Kitten Nutrition

Kittens have very different needs compared to adult cats when it comes to nutrition. They have a higher requirement for energy to fuel their growth, and kitten diets tend to be richer in energy to account for this.From around 4 months, nutrition can be adapted to account for that change in growth. Energy needs reduce slightly but are still higher than adult cats, and protein needs remain high to account for continued muscle development. A larger, harder kibble can be designed to help encourage crunching and support dental health at an early stage. And support for the kitten’s vulnerable digestion and defences is continued.

From neutering, your kitten will need to change to a specific diet for neutered or sterilised cats, from your vet or specialist retailer. Moderate energy content, along with high protein level and a special fibre blend, can help control bodyweight and satisfy the appetite of a neutered cat.


There are certainly plenty of options! Most importantly, you’ll need to choose a complete cat food formulated for growth. Complete diets are designed to provide all the nutrition and energy the cat needs, with the correct balance of nutrients, so there is no need to add anything to the diet.In fact, adding supplements or extra foods like chicken or tuna can actually upset the nutritional balance. However, it is imperative that your kitten is fed a diet specifically for growth rather than adults, because their nutritional needs are very different.

You’ll need to decide whether you want to feed a wet or dry food, or a combination. If feeding both together it is important that the total daily nutrition is still balanced and that overfeeding does not result. So it is a good idea to use wet and dry versions of the same brand and follow the manufacturer’s instructions on combined feeding.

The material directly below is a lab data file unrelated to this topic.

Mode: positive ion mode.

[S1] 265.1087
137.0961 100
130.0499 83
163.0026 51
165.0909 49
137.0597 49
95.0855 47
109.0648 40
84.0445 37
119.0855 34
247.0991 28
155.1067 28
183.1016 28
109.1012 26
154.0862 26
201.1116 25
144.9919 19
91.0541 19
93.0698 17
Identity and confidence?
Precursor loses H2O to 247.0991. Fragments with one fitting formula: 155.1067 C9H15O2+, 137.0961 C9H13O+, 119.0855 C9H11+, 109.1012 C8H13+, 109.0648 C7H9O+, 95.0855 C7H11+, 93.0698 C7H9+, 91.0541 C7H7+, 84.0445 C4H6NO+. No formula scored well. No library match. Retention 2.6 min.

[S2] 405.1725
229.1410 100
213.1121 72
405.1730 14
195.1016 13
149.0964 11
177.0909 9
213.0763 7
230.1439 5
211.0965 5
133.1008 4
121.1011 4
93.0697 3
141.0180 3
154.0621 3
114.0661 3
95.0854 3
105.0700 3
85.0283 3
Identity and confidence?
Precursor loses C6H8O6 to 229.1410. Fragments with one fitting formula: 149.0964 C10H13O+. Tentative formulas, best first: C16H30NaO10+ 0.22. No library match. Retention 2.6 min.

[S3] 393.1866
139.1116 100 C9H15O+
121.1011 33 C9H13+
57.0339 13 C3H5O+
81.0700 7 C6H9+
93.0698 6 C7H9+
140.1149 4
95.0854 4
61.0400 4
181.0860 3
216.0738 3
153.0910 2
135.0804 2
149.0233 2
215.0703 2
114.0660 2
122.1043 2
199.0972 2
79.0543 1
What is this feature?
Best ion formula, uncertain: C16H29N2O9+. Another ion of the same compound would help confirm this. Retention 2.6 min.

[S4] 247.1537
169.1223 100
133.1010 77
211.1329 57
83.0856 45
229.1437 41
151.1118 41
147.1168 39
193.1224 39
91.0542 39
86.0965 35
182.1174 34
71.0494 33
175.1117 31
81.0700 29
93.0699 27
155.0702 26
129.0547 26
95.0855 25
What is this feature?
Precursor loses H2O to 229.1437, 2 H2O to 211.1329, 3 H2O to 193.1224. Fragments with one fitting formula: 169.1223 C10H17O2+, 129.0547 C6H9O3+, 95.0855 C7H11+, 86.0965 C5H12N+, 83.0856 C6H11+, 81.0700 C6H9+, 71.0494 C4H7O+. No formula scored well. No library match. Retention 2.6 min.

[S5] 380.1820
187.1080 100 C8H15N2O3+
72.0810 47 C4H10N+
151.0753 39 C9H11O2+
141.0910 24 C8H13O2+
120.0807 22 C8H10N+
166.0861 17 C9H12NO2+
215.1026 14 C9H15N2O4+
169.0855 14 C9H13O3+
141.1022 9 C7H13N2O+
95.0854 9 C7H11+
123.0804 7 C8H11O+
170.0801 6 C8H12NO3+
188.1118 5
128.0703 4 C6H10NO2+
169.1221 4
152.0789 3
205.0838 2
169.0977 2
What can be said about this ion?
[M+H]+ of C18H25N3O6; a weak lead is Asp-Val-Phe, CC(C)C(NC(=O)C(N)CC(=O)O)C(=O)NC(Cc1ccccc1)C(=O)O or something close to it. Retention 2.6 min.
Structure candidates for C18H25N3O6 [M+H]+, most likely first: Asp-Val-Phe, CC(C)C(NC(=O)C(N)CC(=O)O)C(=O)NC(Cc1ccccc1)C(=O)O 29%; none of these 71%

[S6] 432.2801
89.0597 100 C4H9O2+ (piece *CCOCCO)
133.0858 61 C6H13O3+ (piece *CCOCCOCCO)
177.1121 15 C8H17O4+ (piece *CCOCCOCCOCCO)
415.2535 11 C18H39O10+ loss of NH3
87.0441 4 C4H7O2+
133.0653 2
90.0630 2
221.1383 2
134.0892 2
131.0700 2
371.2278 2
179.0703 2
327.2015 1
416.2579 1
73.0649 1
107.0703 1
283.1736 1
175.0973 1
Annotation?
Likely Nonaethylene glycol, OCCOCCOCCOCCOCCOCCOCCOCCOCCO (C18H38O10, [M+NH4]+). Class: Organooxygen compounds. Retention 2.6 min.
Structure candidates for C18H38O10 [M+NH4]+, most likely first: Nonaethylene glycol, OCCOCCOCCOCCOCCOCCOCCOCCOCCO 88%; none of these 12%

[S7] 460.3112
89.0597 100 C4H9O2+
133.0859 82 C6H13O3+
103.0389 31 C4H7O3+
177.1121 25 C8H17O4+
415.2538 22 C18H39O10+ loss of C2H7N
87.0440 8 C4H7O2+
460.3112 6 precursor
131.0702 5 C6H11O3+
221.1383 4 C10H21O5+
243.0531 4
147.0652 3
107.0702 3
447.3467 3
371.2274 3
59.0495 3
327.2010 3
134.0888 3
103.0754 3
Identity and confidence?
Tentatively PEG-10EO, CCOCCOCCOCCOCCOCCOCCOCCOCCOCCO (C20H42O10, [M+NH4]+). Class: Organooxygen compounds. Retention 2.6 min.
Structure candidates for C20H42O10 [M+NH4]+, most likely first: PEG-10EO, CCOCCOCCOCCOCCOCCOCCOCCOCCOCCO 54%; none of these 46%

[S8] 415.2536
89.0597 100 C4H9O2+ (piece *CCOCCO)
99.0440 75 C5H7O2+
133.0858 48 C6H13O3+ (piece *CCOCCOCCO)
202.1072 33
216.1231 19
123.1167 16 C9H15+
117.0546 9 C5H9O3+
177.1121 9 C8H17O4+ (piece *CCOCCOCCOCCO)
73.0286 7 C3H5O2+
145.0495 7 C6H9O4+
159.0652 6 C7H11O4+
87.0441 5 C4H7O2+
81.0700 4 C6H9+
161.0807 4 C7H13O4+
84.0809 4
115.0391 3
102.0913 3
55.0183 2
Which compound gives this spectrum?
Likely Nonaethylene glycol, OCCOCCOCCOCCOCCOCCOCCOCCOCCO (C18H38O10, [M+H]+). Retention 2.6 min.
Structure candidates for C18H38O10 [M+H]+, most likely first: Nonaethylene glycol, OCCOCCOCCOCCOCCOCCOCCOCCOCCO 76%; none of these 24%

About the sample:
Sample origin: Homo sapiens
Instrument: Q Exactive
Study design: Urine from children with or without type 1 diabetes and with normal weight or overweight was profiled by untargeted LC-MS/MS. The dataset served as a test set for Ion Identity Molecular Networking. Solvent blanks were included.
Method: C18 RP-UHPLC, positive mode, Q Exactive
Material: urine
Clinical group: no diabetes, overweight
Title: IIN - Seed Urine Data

Opting for a high-quality tailored health nutrition product means that you can be confident in the diet’s benefits to your kitten’s health and wellbeing. The aim of tailored health nutrition is to go beyond simply providing for basic nutritional requirements but actually support optimum health and condition. High levels of digestibility help promote good digestive function and palatability is optimised to encourage appetite even in fussy kittens. Each diet is carefully tailored to the very particular needs of the individual and health nutrients help to support key sensitivities such as natural defences and skin and coat health.

It is a good idea to speak to your vet or specialist pet retailer for specific advice on feeding your kitten.


Your kitten will need a quite spot for their food bowl, well away from busy areas and especially from their litter tray. It is also important not to keep their water bowl near their food – cats are not keen on drinking near feeding areas as this would naturally risk drinking water contaminated by their prey. Instead, place several water bowls in different quiet areas of the house to encourage a healthy water intake.

Follow the feeding guideline on pack to determine how much food your kitten needs each day. However, because each kitten is an individual, do monitor their body condition as they grow and adjust rations accordingly to keep them trim, especially after neutering. Your vet will be able to help you assess your kitten’s body condition.


Cats prefer to take several small meals a day, and this is essential during growth. If you choose to feed a dry diet you can leave their food available for them to access frequently, while still adhering to the daily ration of course. For wet food you will need to feed small frequent meals throughout the day.

Unlike humans, cats cannot tolerate variety in their diet so avoid any sudden changes and wait until your kitten is settled in before changing their diet. Always perform a gradual transition from one diet to another, over a period of 7-10 days, in order to reduce the risk of a tummy upset. Feed a consistent diet and avoid changing diet frequently as this can result in digestive issues and is likely to teach your kitten to have a fussy appetite.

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